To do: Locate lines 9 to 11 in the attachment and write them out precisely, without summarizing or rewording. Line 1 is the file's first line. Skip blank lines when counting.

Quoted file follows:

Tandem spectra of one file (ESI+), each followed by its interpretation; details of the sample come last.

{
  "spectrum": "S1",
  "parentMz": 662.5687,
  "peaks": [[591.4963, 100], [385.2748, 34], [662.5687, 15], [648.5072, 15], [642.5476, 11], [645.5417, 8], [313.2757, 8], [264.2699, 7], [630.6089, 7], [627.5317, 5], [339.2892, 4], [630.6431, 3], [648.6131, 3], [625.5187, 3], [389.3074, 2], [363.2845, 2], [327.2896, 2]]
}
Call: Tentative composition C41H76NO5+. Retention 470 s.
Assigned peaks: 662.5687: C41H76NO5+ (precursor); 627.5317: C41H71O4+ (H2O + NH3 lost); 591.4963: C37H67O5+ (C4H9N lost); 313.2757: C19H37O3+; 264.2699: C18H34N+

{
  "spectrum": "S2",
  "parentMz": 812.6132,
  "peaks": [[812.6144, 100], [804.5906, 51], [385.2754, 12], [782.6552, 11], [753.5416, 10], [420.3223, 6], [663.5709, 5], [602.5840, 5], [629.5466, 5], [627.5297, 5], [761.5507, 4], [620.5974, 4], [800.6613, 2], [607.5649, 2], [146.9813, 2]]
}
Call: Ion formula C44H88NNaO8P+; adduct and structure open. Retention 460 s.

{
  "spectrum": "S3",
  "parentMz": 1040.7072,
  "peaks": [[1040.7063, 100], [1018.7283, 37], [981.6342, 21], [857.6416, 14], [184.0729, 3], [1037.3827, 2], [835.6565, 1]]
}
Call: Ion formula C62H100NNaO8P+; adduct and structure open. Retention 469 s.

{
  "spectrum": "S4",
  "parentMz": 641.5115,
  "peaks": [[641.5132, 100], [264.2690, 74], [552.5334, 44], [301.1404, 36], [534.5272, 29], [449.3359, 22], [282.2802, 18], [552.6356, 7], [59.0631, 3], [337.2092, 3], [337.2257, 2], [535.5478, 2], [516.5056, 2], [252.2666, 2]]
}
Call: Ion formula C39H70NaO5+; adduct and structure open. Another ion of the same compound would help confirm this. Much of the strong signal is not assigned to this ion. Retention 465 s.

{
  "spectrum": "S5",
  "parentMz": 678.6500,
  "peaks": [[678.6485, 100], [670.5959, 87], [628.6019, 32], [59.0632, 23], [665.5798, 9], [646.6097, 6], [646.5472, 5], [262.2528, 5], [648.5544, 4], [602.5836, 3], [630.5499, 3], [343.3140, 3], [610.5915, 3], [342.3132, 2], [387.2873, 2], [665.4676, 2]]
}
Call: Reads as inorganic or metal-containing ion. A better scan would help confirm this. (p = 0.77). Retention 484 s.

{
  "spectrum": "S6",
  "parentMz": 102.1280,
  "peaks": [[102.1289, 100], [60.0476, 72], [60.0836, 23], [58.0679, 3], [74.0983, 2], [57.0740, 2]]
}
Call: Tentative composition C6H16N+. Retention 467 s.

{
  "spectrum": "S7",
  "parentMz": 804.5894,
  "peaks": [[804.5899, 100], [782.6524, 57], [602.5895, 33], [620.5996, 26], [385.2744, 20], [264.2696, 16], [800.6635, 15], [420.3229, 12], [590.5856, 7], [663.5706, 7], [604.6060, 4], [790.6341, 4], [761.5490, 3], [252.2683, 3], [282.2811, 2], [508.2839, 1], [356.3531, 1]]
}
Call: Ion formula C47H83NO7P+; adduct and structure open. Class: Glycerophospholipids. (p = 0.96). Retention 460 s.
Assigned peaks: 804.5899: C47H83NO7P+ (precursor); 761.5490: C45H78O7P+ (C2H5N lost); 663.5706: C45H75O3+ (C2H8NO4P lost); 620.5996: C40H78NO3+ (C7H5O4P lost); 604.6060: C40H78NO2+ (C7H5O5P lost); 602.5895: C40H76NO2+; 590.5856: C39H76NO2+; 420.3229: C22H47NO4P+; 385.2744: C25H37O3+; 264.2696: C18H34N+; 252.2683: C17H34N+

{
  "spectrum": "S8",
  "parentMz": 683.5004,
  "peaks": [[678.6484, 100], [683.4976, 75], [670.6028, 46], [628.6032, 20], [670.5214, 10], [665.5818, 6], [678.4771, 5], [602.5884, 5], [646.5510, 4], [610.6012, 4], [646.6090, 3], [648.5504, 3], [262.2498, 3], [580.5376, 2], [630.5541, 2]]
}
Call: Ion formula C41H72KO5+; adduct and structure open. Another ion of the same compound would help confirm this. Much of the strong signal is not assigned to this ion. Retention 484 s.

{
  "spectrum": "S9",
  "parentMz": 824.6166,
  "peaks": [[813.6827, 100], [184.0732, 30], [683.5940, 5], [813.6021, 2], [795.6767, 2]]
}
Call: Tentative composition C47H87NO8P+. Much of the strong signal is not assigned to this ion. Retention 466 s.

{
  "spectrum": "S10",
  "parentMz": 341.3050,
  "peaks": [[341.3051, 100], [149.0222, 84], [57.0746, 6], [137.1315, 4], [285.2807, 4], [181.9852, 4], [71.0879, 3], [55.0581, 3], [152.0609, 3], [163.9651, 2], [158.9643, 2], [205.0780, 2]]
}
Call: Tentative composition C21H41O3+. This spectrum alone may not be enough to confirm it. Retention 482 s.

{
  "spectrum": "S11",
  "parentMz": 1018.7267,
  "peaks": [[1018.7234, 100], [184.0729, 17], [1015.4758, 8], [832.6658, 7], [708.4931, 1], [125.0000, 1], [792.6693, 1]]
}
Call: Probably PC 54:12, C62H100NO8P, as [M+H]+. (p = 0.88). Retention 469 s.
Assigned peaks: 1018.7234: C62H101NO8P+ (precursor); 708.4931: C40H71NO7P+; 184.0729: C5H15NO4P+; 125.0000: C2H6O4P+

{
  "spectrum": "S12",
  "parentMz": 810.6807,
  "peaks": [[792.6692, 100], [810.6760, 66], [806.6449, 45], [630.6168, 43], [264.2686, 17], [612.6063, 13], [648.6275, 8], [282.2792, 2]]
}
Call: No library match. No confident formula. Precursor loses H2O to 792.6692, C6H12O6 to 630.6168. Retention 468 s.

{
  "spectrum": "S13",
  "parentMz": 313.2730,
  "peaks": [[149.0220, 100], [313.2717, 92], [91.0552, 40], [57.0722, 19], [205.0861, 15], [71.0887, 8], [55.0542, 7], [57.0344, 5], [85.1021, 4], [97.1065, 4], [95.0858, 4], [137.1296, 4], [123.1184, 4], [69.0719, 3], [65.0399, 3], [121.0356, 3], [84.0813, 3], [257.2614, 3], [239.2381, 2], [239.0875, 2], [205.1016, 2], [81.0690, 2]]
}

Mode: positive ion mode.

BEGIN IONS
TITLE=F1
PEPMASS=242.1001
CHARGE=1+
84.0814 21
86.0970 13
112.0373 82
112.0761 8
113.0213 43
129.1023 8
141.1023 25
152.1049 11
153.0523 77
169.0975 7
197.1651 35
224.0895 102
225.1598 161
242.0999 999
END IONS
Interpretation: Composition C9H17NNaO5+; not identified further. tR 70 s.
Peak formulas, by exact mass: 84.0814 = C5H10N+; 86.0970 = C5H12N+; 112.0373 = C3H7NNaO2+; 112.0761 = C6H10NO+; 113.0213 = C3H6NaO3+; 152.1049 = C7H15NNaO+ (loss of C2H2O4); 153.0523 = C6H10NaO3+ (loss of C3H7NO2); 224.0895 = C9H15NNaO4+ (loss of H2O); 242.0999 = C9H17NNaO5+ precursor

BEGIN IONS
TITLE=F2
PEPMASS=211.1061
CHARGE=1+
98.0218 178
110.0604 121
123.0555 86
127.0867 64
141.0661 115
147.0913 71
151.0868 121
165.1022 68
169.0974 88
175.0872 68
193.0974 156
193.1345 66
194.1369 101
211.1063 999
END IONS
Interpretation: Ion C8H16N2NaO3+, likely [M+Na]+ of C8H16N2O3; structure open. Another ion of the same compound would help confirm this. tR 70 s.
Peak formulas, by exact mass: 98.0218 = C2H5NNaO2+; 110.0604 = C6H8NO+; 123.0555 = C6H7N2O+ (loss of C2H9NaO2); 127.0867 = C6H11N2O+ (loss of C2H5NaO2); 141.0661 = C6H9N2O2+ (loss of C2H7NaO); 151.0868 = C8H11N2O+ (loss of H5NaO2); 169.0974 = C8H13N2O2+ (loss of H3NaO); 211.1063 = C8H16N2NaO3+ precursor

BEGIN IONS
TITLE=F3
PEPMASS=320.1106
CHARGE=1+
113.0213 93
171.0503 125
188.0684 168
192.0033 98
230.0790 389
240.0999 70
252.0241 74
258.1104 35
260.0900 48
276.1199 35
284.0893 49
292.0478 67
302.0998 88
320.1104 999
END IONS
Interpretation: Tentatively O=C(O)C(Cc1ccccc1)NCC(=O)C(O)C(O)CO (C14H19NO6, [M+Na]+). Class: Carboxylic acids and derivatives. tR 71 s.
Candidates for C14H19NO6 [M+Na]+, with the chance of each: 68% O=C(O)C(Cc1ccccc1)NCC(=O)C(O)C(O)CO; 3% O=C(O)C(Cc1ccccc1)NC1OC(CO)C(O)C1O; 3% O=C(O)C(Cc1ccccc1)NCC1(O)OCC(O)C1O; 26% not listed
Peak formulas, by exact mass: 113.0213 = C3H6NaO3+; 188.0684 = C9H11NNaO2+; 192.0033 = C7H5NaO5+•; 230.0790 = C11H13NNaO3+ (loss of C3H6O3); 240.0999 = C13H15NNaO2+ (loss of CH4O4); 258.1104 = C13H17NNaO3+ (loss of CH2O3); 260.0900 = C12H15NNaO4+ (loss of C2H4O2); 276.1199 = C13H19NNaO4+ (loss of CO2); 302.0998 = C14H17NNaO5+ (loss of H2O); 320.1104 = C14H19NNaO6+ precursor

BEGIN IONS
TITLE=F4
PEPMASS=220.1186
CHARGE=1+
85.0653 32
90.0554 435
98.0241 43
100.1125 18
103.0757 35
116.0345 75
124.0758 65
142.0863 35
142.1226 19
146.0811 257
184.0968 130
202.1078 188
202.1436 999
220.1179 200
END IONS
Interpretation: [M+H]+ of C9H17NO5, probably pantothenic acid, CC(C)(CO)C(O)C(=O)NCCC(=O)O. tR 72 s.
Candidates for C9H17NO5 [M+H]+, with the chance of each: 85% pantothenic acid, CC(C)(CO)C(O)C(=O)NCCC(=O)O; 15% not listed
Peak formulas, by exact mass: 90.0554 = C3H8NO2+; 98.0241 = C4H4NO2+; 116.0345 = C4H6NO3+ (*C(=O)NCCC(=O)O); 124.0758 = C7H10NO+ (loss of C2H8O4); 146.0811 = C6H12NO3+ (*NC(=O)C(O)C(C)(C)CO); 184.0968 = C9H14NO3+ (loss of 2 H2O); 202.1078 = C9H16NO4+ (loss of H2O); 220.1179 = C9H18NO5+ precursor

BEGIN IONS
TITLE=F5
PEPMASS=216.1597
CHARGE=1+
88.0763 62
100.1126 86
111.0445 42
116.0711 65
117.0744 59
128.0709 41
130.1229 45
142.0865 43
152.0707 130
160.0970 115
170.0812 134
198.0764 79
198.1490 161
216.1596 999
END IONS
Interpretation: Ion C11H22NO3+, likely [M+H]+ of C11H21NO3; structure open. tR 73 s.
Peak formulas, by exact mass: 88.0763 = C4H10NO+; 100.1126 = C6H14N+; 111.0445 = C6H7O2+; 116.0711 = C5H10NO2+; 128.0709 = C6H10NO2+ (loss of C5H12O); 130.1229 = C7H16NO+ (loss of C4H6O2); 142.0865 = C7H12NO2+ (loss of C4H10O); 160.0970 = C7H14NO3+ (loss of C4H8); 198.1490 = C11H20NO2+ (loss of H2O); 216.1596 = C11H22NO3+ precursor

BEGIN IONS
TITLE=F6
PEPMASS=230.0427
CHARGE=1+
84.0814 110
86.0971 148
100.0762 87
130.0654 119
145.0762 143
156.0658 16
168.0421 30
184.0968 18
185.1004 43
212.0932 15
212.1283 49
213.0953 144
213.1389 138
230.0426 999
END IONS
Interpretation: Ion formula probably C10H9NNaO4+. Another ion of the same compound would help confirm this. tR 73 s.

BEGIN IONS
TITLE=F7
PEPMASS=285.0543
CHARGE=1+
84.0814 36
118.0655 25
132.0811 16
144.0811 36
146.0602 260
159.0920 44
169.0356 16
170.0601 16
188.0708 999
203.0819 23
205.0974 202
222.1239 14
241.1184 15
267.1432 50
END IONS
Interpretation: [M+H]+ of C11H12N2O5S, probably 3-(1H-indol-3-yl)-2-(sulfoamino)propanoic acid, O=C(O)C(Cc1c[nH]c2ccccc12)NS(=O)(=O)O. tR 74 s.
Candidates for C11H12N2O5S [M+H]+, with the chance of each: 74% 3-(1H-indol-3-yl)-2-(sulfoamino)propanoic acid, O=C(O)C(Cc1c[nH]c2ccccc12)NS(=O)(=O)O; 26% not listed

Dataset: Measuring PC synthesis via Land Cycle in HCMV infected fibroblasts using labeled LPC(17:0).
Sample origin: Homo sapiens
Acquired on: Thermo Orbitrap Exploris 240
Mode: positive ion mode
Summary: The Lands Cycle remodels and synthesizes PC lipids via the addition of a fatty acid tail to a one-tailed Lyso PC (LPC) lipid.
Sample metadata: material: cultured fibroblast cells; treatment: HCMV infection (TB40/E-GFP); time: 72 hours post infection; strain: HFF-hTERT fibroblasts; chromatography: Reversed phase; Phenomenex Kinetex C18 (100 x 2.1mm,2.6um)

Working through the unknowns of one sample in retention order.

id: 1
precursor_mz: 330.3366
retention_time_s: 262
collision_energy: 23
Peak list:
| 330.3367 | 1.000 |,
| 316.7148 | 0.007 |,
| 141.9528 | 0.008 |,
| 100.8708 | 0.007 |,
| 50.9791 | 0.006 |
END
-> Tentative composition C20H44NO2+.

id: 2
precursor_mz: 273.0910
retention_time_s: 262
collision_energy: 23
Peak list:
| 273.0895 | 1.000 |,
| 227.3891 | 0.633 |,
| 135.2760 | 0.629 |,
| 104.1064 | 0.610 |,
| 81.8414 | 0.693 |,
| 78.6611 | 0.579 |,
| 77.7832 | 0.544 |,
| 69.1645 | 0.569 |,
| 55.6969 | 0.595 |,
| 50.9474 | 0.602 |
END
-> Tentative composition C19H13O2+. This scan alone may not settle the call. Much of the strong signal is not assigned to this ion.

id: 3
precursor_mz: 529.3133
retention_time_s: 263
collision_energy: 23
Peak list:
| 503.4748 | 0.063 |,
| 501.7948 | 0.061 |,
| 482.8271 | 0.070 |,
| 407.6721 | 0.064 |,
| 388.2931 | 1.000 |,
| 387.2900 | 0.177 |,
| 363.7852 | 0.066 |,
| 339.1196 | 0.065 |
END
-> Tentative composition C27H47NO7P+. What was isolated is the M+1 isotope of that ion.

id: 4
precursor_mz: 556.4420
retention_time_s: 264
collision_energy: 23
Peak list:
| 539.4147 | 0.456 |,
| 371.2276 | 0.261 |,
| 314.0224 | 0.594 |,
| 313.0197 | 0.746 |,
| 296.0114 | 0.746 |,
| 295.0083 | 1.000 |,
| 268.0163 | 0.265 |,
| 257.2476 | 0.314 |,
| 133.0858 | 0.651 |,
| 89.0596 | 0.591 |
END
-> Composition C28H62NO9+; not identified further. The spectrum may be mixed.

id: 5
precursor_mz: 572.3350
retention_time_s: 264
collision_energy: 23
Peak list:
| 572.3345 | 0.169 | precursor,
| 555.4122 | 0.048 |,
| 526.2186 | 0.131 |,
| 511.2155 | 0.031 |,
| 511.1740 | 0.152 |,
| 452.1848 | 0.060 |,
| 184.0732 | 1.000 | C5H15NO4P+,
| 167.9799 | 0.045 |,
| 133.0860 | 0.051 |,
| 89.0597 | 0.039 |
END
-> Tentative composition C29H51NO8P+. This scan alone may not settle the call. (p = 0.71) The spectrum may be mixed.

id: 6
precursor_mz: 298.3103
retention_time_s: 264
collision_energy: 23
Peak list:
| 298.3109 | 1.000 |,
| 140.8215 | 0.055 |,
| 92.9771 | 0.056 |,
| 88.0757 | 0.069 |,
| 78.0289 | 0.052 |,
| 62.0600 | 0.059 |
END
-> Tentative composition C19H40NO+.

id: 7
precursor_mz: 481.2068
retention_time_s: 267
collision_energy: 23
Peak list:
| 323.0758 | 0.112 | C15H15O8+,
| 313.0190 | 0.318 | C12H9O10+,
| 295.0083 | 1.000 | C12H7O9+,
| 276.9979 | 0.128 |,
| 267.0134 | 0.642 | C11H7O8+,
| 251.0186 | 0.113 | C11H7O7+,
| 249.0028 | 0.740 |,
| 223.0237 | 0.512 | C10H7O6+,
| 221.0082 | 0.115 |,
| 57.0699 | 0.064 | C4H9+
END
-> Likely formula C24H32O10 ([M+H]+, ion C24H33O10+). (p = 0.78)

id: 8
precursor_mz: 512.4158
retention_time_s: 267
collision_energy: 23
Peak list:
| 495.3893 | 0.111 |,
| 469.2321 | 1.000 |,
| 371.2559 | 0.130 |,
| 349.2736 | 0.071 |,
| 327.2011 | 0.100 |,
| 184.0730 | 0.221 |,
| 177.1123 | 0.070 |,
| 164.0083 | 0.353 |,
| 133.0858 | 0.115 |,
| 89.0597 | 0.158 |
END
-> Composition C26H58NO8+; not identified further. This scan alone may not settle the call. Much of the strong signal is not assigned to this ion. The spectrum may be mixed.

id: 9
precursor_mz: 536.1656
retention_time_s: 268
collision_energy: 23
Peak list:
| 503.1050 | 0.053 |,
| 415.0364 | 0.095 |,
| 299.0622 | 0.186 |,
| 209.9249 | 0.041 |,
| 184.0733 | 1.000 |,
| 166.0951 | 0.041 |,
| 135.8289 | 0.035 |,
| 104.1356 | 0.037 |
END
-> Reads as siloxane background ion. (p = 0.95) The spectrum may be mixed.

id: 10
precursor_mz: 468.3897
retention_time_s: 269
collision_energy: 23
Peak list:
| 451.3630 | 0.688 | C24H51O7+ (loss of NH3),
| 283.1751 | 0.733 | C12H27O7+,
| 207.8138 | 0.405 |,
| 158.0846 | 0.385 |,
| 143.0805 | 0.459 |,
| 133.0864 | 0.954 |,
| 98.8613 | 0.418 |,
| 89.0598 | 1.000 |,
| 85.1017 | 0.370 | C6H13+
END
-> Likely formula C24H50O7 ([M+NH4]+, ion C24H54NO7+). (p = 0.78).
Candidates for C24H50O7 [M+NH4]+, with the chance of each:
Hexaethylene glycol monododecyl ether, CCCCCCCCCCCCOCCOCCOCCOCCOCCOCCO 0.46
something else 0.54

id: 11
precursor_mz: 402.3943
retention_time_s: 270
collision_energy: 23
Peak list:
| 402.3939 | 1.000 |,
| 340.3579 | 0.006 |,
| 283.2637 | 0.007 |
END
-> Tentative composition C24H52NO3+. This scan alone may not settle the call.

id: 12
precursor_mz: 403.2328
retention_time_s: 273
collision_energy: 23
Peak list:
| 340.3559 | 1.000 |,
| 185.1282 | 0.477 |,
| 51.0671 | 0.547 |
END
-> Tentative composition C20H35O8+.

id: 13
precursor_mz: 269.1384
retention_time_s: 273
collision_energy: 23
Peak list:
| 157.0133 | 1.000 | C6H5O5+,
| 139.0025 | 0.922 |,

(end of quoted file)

{
  "spectrum": "S2",
  "parentMz": 812.6132,